Email this review


From the moment Dolph discovers a litter of homeless puppies under the Cockleburr Street Kingdom of Heaven Church it's possible to guess that Cockleburr Quarters will be the scene of another of Baker's sermons on the virtues of kindness to animals, but it's just as apparent that this time the heavy accent on moral uplift won't interfere with an engrossing and funny story. In his desire to save the puppies Dolph defies the preacher Bruh Biggers, turns around the formidable Bible-quoting Mrs. Randall (""It says, 'A righteous man regardeth the life of his beast.'...that means that there's a lot of folks I know calling themselves righteous and looked up to as righteous, who ain't."") and achieves a limited victory in spite of hard lessons on the high rate of puppy mortality and in the face of the impending ""renewal"" of the Quarters into a gardenless, petless housing project. The real rewards are in the everyday amusements of Dolph and company -- singing hymns (""Whaat a friendly hammer cheees us/ Aaaall loud Simpsons greeeasy bear...""), playing funeral, or just turning out to watch Jake worm the dogs (Jake drew a bigger crowd than Mrs. Randall's Bible stories had). The Cockeburr Quarters crowd talk and act like honest-to-goodness kids, and their peers (including reluctant readers) will accept the goodness for the sake of the good time.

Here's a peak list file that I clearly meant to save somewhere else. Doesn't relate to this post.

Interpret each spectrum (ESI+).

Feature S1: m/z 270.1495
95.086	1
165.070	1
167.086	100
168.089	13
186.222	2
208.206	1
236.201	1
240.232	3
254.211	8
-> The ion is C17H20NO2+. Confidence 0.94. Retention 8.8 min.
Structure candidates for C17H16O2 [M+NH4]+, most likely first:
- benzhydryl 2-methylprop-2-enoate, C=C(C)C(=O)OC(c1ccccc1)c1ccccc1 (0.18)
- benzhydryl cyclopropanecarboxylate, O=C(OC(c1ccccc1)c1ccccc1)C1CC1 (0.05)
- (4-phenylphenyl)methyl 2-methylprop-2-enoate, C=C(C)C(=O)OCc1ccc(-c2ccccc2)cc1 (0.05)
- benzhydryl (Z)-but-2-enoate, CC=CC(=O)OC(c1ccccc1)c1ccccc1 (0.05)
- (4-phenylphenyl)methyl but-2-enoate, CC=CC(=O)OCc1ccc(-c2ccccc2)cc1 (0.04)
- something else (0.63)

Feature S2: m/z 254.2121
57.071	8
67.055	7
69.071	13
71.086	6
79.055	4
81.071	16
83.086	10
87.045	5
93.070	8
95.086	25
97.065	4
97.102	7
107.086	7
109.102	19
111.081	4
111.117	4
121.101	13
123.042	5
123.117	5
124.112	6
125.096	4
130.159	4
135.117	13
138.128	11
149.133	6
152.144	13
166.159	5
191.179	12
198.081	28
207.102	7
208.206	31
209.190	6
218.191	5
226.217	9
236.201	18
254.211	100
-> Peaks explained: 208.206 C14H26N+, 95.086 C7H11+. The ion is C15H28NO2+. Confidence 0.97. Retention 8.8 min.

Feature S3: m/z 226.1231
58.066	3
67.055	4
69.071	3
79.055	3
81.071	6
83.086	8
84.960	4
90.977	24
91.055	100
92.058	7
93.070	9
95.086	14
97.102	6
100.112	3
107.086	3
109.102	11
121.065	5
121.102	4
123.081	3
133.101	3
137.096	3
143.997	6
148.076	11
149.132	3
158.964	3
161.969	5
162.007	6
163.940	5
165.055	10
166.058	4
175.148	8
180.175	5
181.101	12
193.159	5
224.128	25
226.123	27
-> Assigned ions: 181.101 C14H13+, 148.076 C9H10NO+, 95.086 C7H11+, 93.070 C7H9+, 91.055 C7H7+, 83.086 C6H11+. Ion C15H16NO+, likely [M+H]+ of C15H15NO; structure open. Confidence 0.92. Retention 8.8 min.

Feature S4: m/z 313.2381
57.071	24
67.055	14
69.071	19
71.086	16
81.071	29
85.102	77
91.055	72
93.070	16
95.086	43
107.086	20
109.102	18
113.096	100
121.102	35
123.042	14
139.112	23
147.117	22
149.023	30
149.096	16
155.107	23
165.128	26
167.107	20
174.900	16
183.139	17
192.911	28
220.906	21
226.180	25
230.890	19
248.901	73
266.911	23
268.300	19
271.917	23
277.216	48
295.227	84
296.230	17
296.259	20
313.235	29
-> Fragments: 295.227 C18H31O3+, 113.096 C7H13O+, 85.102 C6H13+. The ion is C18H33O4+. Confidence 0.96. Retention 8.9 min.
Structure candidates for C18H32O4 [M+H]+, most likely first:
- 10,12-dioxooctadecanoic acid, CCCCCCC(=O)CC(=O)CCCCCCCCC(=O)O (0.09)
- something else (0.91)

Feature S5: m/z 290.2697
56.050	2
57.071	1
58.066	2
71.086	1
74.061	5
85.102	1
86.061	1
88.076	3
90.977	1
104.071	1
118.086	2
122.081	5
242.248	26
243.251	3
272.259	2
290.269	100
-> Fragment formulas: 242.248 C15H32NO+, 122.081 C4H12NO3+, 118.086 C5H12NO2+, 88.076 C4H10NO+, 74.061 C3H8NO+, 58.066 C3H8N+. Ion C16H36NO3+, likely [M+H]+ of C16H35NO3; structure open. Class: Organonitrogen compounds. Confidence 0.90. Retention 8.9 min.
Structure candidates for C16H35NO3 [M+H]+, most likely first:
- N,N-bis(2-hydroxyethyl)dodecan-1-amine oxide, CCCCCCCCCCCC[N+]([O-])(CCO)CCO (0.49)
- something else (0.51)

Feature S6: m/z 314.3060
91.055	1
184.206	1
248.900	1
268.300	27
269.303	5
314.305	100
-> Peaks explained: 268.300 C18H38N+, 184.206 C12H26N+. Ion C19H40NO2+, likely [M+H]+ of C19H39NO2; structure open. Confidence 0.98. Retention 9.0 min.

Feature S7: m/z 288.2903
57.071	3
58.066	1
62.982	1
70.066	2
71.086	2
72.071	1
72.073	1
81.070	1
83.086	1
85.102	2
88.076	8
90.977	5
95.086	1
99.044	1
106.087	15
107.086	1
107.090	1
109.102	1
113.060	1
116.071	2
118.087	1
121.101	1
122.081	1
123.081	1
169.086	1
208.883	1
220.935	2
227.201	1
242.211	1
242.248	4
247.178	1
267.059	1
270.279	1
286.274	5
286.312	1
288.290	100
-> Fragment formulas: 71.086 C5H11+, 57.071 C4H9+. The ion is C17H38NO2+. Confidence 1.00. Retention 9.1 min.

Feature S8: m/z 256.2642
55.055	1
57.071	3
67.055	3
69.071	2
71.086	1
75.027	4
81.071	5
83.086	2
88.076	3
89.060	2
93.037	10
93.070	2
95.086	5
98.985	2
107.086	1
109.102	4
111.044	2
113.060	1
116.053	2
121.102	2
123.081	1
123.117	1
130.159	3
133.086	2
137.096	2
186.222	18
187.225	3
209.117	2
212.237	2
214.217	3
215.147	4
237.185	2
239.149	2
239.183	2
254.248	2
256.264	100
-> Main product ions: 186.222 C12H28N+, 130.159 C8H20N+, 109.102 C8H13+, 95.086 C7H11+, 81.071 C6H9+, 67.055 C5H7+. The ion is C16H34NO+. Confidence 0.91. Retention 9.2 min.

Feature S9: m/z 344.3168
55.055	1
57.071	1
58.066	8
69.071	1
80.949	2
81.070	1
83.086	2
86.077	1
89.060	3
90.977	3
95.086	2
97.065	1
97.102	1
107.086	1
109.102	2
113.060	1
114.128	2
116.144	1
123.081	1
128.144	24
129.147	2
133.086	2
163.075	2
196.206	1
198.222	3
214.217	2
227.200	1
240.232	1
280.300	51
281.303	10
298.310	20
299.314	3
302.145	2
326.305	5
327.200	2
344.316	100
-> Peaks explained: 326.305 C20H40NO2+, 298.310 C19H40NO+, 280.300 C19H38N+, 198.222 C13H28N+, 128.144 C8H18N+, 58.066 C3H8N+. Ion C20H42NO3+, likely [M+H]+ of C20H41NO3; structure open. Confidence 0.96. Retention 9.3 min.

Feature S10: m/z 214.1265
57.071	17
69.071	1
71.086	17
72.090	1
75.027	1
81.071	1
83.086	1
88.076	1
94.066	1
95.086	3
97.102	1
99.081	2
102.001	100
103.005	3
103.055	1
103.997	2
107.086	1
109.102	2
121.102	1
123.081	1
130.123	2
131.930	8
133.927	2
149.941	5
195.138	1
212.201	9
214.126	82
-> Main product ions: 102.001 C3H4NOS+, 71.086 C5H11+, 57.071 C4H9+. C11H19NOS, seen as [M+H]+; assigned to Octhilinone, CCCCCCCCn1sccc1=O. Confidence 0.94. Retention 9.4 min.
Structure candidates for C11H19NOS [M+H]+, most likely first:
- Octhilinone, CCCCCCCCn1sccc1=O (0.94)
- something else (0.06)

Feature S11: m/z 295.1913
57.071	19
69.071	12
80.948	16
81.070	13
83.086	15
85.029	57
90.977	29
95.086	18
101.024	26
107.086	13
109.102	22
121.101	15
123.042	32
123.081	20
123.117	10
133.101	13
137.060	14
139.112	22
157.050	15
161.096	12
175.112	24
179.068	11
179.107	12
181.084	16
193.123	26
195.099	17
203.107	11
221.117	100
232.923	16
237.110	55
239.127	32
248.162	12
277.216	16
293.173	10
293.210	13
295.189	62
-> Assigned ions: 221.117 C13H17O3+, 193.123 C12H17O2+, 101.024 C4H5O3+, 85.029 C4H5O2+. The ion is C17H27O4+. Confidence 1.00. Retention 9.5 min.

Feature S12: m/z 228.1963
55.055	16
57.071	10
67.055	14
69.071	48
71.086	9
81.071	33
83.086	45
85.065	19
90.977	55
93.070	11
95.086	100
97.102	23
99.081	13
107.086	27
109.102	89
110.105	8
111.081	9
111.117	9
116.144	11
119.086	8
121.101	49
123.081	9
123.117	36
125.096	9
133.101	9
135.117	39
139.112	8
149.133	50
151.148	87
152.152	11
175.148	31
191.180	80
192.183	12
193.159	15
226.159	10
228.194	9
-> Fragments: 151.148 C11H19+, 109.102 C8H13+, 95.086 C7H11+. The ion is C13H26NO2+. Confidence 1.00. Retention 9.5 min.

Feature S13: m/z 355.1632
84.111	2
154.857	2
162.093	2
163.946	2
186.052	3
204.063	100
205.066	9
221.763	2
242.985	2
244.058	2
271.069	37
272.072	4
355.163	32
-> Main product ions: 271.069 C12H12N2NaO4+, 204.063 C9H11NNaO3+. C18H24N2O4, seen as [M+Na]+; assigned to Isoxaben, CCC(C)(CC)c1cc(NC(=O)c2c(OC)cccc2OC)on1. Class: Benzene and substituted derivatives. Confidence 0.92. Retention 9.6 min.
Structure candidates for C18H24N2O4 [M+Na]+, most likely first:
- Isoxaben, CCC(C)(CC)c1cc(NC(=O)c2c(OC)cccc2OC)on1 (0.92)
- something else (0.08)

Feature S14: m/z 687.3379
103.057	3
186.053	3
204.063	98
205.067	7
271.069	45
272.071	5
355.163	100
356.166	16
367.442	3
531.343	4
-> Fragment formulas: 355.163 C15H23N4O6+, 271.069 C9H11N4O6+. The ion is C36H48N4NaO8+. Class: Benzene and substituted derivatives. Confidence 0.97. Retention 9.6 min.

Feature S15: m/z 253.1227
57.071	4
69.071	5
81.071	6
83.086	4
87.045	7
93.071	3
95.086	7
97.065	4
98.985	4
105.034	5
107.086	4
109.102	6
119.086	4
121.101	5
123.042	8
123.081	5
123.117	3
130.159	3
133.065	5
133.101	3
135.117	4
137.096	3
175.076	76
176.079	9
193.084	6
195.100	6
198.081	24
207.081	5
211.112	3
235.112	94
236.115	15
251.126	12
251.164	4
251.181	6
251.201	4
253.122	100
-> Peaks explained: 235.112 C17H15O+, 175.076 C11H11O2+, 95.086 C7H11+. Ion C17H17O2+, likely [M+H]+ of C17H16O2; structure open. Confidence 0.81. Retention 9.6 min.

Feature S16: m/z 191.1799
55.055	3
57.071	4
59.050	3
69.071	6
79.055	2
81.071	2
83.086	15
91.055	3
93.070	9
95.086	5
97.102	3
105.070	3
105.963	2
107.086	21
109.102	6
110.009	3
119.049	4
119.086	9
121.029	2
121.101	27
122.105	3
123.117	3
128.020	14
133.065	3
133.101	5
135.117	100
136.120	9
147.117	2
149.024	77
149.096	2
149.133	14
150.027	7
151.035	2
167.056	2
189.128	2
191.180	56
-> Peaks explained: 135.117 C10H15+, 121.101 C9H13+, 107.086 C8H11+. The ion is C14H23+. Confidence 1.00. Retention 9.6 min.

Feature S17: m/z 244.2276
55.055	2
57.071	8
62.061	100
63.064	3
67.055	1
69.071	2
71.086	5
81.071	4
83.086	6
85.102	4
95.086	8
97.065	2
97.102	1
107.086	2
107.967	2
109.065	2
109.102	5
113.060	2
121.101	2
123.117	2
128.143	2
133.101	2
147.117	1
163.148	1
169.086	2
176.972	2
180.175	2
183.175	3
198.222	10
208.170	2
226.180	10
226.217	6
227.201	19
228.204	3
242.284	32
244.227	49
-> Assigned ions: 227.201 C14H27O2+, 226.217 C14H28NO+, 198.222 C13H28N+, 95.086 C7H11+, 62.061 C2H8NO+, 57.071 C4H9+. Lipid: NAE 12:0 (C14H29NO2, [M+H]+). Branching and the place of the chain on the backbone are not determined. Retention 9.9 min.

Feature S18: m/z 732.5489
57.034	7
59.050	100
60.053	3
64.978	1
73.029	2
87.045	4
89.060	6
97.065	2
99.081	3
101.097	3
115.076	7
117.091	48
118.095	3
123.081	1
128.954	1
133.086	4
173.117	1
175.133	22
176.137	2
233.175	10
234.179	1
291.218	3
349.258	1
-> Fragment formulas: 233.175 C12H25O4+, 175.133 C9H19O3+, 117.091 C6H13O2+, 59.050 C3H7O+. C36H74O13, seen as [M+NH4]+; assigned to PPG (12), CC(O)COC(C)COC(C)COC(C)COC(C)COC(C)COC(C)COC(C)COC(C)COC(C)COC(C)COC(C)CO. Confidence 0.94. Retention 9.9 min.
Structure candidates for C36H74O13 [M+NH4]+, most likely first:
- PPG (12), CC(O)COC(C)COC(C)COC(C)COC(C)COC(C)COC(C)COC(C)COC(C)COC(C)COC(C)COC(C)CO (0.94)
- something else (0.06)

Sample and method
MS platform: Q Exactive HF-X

Pub Date: May 31st, 1972
Publisher: Prentice-Hall